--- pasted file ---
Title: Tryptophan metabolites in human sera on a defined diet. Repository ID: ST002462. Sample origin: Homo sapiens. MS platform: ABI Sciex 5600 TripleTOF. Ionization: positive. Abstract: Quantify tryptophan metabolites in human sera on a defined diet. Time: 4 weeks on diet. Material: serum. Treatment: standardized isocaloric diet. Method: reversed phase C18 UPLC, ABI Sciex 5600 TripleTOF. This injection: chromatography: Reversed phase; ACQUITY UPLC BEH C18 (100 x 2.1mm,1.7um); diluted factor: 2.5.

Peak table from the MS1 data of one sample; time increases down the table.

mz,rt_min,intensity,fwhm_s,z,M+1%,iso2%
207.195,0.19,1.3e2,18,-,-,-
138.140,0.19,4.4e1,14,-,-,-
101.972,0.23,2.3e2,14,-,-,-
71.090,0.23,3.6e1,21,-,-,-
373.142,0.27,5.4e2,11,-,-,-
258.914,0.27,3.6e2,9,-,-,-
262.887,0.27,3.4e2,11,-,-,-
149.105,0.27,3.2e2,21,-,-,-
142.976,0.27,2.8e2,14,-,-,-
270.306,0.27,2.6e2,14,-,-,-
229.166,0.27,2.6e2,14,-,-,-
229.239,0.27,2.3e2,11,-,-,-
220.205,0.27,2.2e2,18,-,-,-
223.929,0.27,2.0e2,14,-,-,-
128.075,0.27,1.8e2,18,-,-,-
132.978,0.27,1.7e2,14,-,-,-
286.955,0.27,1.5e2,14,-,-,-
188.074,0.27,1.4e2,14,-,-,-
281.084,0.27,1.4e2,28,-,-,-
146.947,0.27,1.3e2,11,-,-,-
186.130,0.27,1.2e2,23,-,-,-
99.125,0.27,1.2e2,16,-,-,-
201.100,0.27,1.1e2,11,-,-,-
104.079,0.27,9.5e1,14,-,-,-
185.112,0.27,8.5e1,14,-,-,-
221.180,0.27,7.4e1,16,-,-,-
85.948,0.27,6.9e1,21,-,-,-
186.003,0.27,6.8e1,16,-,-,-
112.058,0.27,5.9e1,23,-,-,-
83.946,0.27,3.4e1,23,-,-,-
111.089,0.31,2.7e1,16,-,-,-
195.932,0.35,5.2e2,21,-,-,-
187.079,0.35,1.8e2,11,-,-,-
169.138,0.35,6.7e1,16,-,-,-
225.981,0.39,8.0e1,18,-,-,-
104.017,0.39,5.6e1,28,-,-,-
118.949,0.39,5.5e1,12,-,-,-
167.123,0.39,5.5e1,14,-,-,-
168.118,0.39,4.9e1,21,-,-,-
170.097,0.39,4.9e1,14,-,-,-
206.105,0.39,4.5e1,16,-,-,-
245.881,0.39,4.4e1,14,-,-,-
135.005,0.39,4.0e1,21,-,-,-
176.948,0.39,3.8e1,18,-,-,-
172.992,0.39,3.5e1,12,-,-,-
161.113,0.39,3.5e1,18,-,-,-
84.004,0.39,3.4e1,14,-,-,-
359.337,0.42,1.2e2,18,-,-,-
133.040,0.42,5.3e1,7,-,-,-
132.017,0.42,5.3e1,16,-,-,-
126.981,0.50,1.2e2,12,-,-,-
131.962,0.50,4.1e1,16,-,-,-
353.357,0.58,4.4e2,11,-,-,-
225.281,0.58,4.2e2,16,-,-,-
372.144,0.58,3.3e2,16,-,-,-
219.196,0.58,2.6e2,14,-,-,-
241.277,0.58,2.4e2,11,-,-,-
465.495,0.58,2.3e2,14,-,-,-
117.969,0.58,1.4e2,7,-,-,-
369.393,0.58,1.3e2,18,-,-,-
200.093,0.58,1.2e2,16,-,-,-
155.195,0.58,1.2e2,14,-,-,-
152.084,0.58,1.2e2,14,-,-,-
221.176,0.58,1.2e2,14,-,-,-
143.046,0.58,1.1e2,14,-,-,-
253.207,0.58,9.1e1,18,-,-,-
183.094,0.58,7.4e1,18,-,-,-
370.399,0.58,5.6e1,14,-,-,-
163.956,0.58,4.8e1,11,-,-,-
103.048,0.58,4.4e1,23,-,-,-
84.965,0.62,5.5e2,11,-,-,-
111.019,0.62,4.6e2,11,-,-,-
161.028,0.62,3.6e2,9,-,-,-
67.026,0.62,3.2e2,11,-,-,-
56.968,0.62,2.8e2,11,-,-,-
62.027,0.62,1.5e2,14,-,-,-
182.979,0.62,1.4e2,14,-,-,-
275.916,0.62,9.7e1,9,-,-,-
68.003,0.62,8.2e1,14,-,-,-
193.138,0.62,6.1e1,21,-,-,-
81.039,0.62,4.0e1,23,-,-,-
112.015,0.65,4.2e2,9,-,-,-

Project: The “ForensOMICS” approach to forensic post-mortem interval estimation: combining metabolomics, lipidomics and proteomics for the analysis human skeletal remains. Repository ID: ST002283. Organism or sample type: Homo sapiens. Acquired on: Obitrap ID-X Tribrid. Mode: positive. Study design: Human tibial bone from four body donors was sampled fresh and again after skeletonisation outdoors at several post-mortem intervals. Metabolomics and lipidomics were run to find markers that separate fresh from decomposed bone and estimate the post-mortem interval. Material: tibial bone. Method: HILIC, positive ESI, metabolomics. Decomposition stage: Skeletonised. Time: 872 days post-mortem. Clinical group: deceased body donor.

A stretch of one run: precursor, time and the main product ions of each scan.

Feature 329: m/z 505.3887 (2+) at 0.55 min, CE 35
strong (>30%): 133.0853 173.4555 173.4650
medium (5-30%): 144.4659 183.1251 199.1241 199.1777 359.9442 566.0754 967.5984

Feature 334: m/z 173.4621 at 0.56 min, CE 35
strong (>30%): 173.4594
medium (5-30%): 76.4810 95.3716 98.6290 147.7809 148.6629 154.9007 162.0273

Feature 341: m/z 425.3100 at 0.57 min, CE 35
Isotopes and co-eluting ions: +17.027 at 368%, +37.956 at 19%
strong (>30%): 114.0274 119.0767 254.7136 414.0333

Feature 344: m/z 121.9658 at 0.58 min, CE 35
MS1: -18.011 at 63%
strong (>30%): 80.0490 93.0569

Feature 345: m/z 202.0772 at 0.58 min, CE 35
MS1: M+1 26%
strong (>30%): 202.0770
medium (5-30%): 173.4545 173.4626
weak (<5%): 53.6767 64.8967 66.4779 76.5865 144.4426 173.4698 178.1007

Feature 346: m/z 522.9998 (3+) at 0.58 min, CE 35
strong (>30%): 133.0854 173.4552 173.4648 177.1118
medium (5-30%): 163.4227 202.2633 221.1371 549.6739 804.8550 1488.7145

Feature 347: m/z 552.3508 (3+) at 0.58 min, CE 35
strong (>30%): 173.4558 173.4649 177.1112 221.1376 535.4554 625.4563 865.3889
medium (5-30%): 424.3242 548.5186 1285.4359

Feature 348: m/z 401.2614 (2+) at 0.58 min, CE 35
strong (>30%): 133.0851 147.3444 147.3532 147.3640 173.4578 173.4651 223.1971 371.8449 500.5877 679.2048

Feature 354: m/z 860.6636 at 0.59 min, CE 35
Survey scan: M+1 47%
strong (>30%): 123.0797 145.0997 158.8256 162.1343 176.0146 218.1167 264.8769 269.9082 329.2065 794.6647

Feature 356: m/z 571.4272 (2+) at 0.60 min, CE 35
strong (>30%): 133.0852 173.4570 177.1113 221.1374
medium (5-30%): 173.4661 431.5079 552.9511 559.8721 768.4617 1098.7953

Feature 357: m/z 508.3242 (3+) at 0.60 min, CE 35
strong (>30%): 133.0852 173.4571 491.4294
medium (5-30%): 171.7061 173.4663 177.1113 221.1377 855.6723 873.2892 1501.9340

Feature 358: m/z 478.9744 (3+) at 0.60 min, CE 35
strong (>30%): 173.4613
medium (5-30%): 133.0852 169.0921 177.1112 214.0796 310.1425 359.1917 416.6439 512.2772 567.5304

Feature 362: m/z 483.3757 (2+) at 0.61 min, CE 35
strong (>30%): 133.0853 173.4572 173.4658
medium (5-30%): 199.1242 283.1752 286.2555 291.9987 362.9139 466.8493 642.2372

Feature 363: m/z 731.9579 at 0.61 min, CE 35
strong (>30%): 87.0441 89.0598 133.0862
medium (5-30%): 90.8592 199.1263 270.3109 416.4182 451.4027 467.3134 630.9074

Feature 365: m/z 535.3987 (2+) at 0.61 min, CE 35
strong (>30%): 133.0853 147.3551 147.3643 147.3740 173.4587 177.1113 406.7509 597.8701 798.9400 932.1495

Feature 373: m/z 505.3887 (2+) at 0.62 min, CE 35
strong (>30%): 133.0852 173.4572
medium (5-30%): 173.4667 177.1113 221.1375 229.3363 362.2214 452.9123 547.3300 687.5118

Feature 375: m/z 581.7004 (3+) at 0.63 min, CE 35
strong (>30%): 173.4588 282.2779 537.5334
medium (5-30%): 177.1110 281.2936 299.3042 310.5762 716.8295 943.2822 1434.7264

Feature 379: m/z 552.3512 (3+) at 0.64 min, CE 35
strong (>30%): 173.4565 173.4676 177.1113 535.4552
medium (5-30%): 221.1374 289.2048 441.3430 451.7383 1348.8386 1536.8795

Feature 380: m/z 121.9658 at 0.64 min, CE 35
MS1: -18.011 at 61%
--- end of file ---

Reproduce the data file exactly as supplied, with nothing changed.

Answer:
Title: Tryptophan metabolites in human sera on a defined diet. Repository ID: ST002462. Sample origin: Homo sapiens. MS platform: ABI Sciex 5600 TripleTOF. Ionization: positive. Abstract: Quantify tryptophan metabolites in human sera on a defined diet. Time: 4 weeks on diet. Material: serum. Treatment: standardized isocaloric diet. Method: reversed phase C18 UPLC, ABI Sciex 5600 TripleTOF. This injection: chromatography: Reversed phase; ACQUITY UPLC BEH C18 (100 x 2.1mm,1.7um); diluted factor: 2.5.

Peak table from the MS1 data of one sample; time increases down the table.

mz,rt_min,intensity,fwhm_s,z,M+1%,iso2%
207.195,0.19,1.3e2,18,-,-,-
138.140,0.19,4.4e1,14,-,-,-
101.972,0.23,2.3e2,14,-,-,-
71.090,0.23,3.6e1,21,-,-,-
373.142,0.27,5.4e2,11,-,-,-
258.914,0.27,3.6e2,9,-,-,-
262.887,0.27,3.4e2,11,-,-,-
149.105,0.27,3.2e2,21,-,-,-
142.976,0.27,2.8e2,14,-,-,-
270.306,0.27,2.6e2,14,-,-,-
229.166,0.27,2.6e2,14,-,-,-
229.239,0.27,2.3e2,11,-,-,-
220.205,0.27,2.2e2,18,-,-,-
223.929,0.27,2.0e2,14,-,-,-
128.075,0.27,1.8e2,18,-,-,-
132.978,0.27,1.7e2,14,-,-,-
286.955,0.27,1.5e2,14,-,-,-
188.074,0.27,1.4e2,14,-,-,-
281.084,0.27,1.4e2,28,-,-,-
146.947,0.27,1.3e2,11,-,-,-
186.130,0.27,1.2e2,23,-,-,-
99.125,0.27,1.2e2,16,-,-,-
201.100,0.27,1.1e2,11,-,-,-
104.079,0.27,9.5e1,14,-,-,-
185.112,0.27,8.5e1,14,-,-,-
221.180,0.27,7.4e1,16,-,-,-
85.948,0.27,6.9e1,21,-,-,-
186.003,0.27,6.8e1,16,-,-,-
112.058,0.27,5.9e1,23,-,-,-
83.946,0.27,3.4e1,23,-,-,-
111.089,0.31,2.7e1,16,-,-,-
195.932,0.35,5.2e2,21,-,-,-
187.079,0.35,1.8e2,11,-,-,-
169.138,0.35,6.7e1,16,-,-,-
225.981,0.39,8.0e1,18,-,-,-
104.017,0.39,5.6e1,28,-,-,-
118.949,0.39,5.5e1,12,-,-,-
167.123,0.39,5.5e1,14,-,-,-
168.118,0.39,4.9e1,21,-,-,-
170.097,0.39,4.9e1,14,-,-,-
206.105,0.39,4.5e1,16,-,-,-
245.881,0.39,4.4e1,14,-,-,-
135.005,0.39,4.0e1,21,-,-,-
176.948,0.39,3.8e1,18,-,-,-
172.992,0.39,3.5e1,12,-,-,-
161.113,0.39,3.5e1,18,-,-,-
84.004,0.39,3.4e1,14,-,-,-
359.337,0.42,1.2e2,18,-,-,-
133.040,0.42,5.3e1,7,-,-,-
132.017,0.42,5.3e1,16,-,-,-
126.981,0.50,1.2e2,12,-,-,-
131.962,0.50,4.1e1,16,-,-,-
353.357,0.58,4.4e2,11,-,-,-
225.281,0.58,4.2e2,16,-,-,-
372.144,0.58,3.3e2,16,-,-,-
219.196,0.58,2.6e2,14,-,-,-
241.277,0.58,2.4e2,11,-,-,-
465.495,0.58,2.3e2,14,-,-,-
117.969,0.58,1.4e2,7,-,-,-
369.393,0.58,1.3e2,18,-,-,-
200.093,0.58,1.2e2,16,-,-,-
155.195,0.58,1.2e2,14,-,-,-
152.084,0.58,1.2e2,14,-,-,-
221.176,0.58,1.2e2,14,-,-,-
143.046,0.58,1.1e2,14,-,-,-
253.207,0.58,9.1e1,18,-,-,-
183.094,0.58,7.4e1,18,-,-,-
370.399,0.58,5.6e1,14,-,-,-
163.956,0.58,4.8e1,11,-,-,-
103.048,0.58,4.4e1,23,-,-,-
84.965,0.62,5.5e2,11,-,-,-
111.019,0.62,4.6e2,11,-,-,-
161.028,0.62,3.6e2,9,-,-,-
67.026,0.62,3.2e2,11,-,-,-
56.968,0.62,2.8e2,11,-,-,-
62.027,0.62,1.5e2,14,-,-,-
182.979,0.62,1.4e2,14,-,-,-
275.916,0.62,9.7e1,9,-,-,-
68.003,0.62,8.2e1,14,-,-,-
193.138,0.62,6.1e1,21,-,-,-
81.039,0.62,4.0e1,23,-,-,-
112.015,0.65,4.2e2,9,-,-,-

Project: The “ForensOMICS” approach to forensic post-mortem interval estimation: combining metabolomics, lipidomics and proteomics for the analysis human skeletal remains. Repository ID: ST002283. Organism or sample type: Homo sapiens. Acquired on: Obitrap ID-X Tribrid. Mode: positive. Study design: Human tibial bone from four body donors was sampled fresh and again after skeletonisation outdoors at several post-mortem intervals. Metabolomics and lipidomics were run to find markers that separate fresh from decomposed bone and estimate the post-mortem interval. Material: tibial bone. Method: HILIC, positive ESI, metabolomics. Decomposition stage: Skeletonised. Time: 872 days post-mortem. Clinical group: deceased body donor.

A stretch of one run: precursor, time and the main product ions of each scan.

Feature 329: m/z 505.3887 (2+) at 0.55 min, CE 35
strong (>30%): 133.0853 173.4555 173.4650
medium (5-30%): 144.4659 183.1251 199.1241 199.1777 359.9442 566.0754 967.5984

Feature 334: m/z 173.4621 at 0.56 min, CE 35
strong (>30%): 173.4594
medium (5-30%): 76.4810 95.3716 98.6290 147.7809 148.6629 154.9007 162.0273

Feature 341: m/z 425.3100 at 0.57 min, CE 35
Isotopes and co-eluting ions: +17.027 at 368%, +37.956 at 19%
strong (>30%): 114.0274 119.0767 254.7136 414.0333

Feature 344: m/z 121.9658 at 0.58 min, CE 35
MS1: -18.011 at 63%
strong (>30%): 80.0490 93.0569

Feature 345: m/z 202.0772 at 0.58 min, CE 35
MS1: M+1 26%
strong (>30%): 202.0770
medium (5-30%): 173.4545 173.4626
weak (<5%): 53.6767 64.8967 66.4779 76.5865 144.4426 173.4698 178.1007

Feature 346: m/z 522.9998 (3+) at 0.58 min, CE 35
strong (>30%): 133.0854 173.4552 173.4648 177.1118
medium (5-30%): 163.4227 202.2633 221.1371 549.6739 804.8550 1488.7145

Feature 347: m/z 552.3508 (3+) at 0.58 min, CE 35
strong (>30%): 173.4558 173.4649 177.1112 221.1376 535.4554 625.4563 865.3889
medium (5-30%): 424.3242 548.5186 1285.4359

Feature 348: m/z 401.2614 (2+) at 0.58 min, CE 35
strong (>30%): 133.0851 147.3444 147.3532 147.3640 173.4578 173.4651 223.1971 371.8449 500.5877 679.2048

Feature 354: m/z 860.6636 at 0.59 min, CE 35
Survey scan: M+1 47%
strong (>30%): 123.0797 145.0997 158.8256 162.1343 176.0146 218.1167 264.8769 269.9082 329.2065 794.6647

Feature 356: m/z 571.4272 (2+) at 0.60 min, CE 35
strong (>30%): 133.0852 173.4570 177.1113 221.1374
medium (5-30%): 173.4661 431.5079 552.9511 559.8721 768.4617 1098.7953

Feature 357: m/z 508.3242 (3+) at 0.60 min, CE 35
strong (>30%): 133.0852 173.4571 491.4294
medium (5-30%): 171.7061 173.4663 177.1113 221.1377 855.6723 873.2892 1501.9340

Feature 358: m/z 478.9744 (3+) at 0.60 min, CE 35
strong (>30%): 173.4613
medium (5-30%): 133.0852 169.0921 177.1112 214.0796 310.1425 359.1917 416.6439 512.2772 567.5304

Feature 362: m/z 483.3757 (2+) at 0.61 min, CE 35
strong (>30%): 133.0853 173.4572 173.4658
medium (5-30%): 199.1242 283.1752 286.2555 291.9987 362.9139 466.8493 642.2372

Feature 363: m/z 731.9579 at 0.61 min, CE 35
strong (>30%): 87.0441 89.0598 133.0862
medium (5-30%): 90.8592 199.1263 270.3109 416.4182 451.4027 467.3134 630.9074

Feature 365: m/z 535.3987 (2+) at 0.61 min, CE 35
strong (>30%): 133.0853 147.3551 147.3643 147.3740 173.4587 177.1113 406.7509 597.8701 798.9400 932.1495

Feature 373: m/z 505.3887 (2+) at 0.62 min, CE 35
strong (>30%): 133.0852 173.4572
medium (5-30%): 173.4667 177.1113 221.1375 229.3363 362.2214 452.9123 547.3300 687.5118

Feature 375: m/z 581.7004 (3+) at 0.63 min, CE 35
strong (>30%): 173.4588 282.2779 537.5334
medium (5-30%): 177.1110 281.2936 299.3042 310.5762 716.8295 943.2822 1434.7264

Feature 379: m/z 552.3512 (3+) at 0.64 min, CE 35
strong (>30%): 173.4565 173.4676 177.1113 535.4552
medium (5-30%): 221.1374 289.2048 441.3430 451.7383 1348.8386 1536.8795

Feature 380: m/z 121.9658 at 0.64 min, CE 35
MS1: -18.011 at 61%